Jpn. J. Infect. Dis., 60 (1), 40-44, 2007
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Clinical Characteristics of Fusobacterial Brain Abscess
Mei-Jen Hsieh, Wen-Neng Chang, Chun-Chung Lui1, Chi-Ren Huang, Yao-Chung Chuang, Shu-Fang Chen, Chuei-Shiun Li and Cheng-Hsien Lu*
Department of Neurology and 1Department of Radiology, Chang Gung Memorial Hospital-Kaohsiung Medical Center, Chang Gung Univeristy College of Medicine, Kaohsiung, Taiwan
(Received August 8, 2006. Accepted November 27, 2006)
*Corresponding author: Mailing address: Department of Neurology, Chang Gung Memorial Hospital, 123, Ta Pei Road, Niao sung Hsiang, Kaohsiung Hsien, Taiwan. Tel: +886-7-7317123 ext. 2283, Fax: +886-7-7902684, E-mail: firstname.lastname@example.org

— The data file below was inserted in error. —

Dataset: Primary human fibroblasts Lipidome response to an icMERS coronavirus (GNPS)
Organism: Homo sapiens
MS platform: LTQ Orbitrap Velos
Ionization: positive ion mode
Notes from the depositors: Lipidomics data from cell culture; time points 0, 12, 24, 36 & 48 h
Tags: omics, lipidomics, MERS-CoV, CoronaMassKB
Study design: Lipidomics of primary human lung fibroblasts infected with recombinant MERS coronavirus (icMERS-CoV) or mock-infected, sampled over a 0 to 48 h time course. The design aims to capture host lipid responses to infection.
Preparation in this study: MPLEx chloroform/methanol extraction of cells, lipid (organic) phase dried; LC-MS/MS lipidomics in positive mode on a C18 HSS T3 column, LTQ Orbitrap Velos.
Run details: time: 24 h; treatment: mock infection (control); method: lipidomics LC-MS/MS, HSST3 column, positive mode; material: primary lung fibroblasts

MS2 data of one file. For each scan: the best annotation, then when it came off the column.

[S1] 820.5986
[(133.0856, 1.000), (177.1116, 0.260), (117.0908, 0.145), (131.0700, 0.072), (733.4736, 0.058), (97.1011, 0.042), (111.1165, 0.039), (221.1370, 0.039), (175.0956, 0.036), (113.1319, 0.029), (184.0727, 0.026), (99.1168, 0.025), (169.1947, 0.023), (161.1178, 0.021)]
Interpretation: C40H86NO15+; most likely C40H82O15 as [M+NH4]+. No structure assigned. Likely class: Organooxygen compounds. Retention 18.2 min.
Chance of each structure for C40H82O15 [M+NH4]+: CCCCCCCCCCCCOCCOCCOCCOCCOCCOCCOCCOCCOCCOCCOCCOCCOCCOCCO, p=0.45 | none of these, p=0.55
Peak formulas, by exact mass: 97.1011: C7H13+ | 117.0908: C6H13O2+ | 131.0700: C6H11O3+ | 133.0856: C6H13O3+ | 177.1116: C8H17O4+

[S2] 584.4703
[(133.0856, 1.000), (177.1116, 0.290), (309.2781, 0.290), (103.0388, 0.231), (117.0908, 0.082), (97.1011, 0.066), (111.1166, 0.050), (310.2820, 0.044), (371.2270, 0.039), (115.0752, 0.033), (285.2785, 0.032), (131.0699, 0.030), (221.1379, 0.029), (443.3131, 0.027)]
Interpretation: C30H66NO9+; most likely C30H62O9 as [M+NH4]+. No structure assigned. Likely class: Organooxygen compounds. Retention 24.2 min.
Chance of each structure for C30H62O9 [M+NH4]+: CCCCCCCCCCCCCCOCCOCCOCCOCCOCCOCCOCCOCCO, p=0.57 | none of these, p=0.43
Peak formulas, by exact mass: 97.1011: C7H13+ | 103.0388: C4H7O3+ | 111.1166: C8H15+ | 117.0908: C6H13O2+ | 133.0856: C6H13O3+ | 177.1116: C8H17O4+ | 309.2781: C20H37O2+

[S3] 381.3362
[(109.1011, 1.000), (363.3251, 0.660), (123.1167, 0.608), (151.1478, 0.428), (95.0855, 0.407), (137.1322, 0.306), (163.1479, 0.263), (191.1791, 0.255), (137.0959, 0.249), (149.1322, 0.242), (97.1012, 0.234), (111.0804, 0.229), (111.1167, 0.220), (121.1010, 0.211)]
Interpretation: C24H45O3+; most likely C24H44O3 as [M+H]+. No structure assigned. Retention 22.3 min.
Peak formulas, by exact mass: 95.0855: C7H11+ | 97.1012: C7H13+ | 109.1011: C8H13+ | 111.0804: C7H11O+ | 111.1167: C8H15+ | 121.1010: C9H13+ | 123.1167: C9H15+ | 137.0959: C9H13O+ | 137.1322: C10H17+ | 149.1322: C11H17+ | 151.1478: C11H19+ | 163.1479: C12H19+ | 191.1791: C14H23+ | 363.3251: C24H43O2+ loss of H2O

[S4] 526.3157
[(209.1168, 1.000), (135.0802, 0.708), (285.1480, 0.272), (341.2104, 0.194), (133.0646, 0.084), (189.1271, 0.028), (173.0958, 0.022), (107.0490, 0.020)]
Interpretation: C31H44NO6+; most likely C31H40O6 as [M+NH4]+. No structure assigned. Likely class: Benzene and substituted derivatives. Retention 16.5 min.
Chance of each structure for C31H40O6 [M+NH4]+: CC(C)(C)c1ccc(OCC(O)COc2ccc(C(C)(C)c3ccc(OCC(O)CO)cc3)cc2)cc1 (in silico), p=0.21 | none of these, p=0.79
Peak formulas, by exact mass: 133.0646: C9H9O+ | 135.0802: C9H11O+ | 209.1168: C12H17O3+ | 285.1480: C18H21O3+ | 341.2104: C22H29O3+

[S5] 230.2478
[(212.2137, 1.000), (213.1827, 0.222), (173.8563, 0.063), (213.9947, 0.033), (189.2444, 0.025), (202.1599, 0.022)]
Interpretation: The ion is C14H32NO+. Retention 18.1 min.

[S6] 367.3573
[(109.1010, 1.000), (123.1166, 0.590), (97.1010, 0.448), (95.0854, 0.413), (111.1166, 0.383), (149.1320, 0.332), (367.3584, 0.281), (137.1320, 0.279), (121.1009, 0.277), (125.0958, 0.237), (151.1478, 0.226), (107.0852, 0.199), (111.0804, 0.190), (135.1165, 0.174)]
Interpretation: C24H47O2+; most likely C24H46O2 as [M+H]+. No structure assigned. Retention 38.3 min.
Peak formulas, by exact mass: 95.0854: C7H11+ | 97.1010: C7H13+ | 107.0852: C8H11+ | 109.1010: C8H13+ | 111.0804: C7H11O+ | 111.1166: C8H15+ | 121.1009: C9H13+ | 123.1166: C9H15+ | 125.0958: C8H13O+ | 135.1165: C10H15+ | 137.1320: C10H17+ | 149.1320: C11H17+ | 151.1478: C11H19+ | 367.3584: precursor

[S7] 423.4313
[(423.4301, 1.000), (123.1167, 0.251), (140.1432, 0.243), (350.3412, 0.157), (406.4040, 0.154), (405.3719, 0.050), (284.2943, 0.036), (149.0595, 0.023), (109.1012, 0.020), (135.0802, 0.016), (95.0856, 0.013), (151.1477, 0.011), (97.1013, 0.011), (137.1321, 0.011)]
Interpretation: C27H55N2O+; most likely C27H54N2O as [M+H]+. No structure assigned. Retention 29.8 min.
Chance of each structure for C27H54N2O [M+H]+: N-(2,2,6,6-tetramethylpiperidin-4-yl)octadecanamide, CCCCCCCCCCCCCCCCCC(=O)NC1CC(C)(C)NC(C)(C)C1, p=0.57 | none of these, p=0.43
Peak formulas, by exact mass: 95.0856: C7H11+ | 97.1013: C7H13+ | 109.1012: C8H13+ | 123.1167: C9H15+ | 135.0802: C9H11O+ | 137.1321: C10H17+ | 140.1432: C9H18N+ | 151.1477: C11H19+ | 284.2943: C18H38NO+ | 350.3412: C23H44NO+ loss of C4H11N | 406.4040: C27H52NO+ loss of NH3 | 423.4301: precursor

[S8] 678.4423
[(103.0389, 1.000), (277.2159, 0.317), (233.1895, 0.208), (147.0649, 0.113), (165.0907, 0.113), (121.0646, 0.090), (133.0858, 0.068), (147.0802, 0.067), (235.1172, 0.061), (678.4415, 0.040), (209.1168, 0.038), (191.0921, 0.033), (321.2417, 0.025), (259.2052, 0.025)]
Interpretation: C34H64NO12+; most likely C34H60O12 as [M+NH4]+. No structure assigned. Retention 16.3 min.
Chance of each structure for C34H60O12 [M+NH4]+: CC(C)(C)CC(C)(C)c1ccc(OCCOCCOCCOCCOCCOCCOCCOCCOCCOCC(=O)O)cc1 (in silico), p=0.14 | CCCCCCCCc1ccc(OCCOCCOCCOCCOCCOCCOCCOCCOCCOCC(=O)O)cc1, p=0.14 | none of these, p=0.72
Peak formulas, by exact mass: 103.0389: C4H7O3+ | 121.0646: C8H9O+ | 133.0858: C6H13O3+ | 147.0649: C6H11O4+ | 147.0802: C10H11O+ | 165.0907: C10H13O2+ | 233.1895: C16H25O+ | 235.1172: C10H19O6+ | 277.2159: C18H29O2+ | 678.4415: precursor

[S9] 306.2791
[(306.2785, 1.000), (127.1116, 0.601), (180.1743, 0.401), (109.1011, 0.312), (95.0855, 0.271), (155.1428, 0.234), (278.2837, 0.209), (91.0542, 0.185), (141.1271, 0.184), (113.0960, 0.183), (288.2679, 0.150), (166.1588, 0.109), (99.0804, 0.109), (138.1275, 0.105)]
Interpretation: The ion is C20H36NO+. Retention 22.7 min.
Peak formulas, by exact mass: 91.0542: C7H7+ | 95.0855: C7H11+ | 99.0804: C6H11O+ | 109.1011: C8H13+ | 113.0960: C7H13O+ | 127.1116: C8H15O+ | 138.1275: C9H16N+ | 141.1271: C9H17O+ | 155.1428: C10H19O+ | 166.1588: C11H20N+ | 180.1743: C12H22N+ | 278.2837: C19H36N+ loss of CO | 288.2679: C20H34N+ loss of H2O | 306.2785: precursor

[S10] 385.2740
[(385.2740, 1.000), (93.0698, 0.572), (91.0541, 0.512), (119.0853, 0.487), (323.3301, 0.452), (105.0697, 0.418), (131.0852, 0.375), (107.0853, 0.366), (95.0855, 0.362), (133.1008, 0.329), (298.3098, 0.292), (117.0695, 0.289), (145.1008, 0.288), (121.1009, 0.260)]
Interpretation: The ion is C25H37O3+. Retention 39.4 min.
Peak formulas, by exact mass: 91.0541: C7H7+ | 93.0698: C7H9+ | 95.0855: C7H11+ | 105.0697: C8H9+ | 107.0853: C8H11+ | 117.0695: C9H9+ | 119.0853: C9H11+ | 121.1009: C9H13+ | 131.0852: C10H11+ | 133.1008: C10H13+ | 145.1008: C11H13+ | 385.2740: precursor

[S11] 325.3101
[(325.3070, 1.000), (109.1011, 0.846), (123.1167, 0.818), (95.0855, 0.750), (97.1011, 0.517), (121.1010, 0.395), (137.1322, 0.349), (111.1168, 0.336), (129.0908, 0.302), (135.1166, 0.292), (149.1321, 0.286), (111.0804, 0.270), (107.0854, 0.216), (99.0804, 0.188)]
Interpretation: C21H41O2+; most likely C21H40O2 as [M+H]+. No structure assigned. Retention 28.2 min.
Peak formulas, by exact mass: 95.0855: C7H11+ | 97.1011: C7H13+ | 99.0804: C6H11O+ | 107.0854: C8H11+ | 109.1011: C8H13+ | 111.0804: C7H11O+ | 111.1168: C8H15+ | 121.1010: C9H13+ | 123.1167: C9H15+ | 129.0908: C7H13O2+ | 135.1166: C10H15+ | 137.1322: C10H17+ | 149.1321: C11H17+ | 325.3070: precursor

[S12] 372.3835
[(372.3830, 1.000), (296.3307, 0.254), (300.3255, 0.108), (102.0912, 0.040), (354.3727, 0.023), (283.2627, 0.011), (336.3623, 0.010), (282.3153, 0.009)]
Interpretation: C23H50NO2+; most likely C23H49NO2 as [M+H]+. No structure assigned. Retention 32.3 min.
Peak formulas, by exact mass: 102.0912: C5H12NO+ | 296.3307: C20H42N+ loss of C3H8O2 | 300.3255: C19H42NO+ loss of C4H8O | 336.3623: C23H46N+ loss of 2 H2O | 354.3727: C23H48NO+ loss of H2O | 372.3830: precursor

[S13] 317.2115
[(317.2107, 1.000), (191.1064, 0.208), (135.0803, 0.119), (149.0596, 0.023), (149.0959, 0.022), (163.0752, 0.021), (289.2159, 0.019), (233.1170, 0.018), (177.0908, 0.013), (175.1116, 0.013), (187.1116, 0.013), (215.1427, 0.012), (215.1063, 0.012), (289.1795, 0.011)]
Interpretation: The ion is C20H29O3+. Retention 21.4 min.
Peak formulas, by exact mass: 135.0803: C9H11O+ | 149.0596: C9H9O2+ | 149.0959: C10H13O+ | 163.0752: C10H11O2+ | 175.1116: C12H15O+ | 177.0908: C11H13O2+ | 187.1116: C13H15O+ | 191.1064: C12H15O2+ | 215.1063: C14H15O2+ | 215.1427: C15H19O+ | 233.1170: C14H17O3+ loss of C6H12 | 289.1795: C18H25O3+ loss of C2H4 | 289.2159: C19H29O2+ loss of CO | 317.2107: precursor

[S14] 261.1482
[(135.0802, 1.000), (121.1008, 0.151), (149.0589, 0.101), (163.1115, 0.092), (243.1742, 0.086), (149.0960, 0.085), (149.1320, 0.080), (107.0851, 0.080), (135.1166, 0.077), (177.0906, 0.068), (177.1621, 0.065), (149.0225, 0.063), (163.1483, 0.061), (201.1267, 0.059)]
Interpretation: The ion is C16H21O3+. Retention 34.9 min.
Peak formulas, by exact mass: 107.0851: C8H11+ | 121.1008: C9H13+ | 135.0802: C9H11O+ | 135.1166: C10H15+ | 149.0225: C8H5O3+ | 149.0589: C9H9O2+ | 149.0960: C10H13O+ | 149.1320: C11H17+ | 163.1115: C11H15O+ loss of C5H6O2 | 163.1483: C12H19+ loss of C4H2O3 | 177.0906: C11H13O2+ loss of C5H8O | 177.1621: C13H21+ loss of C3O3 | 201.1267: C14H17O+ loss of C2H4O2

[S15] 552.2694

SUMMARY: We retrospectively reviewed 122 patients with culture-proven bacterial brain abscesses (BBA) at our hospital over a period of 20 years and identified seven fusobacterial brain abscess patients. Here we describe the therapeutic experience in fusobacterial BBA cases and compare the clinical features of patients with single pathogen infection between fusobacterial and non-fusobacterial brain abscesses. Fusobacterium spp. accounted for 6% of the implicated pathogens of monomicrobial BBA. All seven fusobacterial brain abscess patients contracted the infection spontaneously, and two cases had important preceding events. F. nucleatum was the commonest one of the species described. Clinical presentations and laboratory data of these seven patients were similar to those of non-fusobacterial BBA, and in these patients the diagnosis was only confirmed by positive culture results. All seven patients were successfully treated with combined surgical and antimicrobial therapy. Although the average age tends to be older and there is a higher prevalence of multiloculated brain abscesses in patients with this type of BBA, the therapeutic outcome can be favorable with early diagnosis and prompt treatment.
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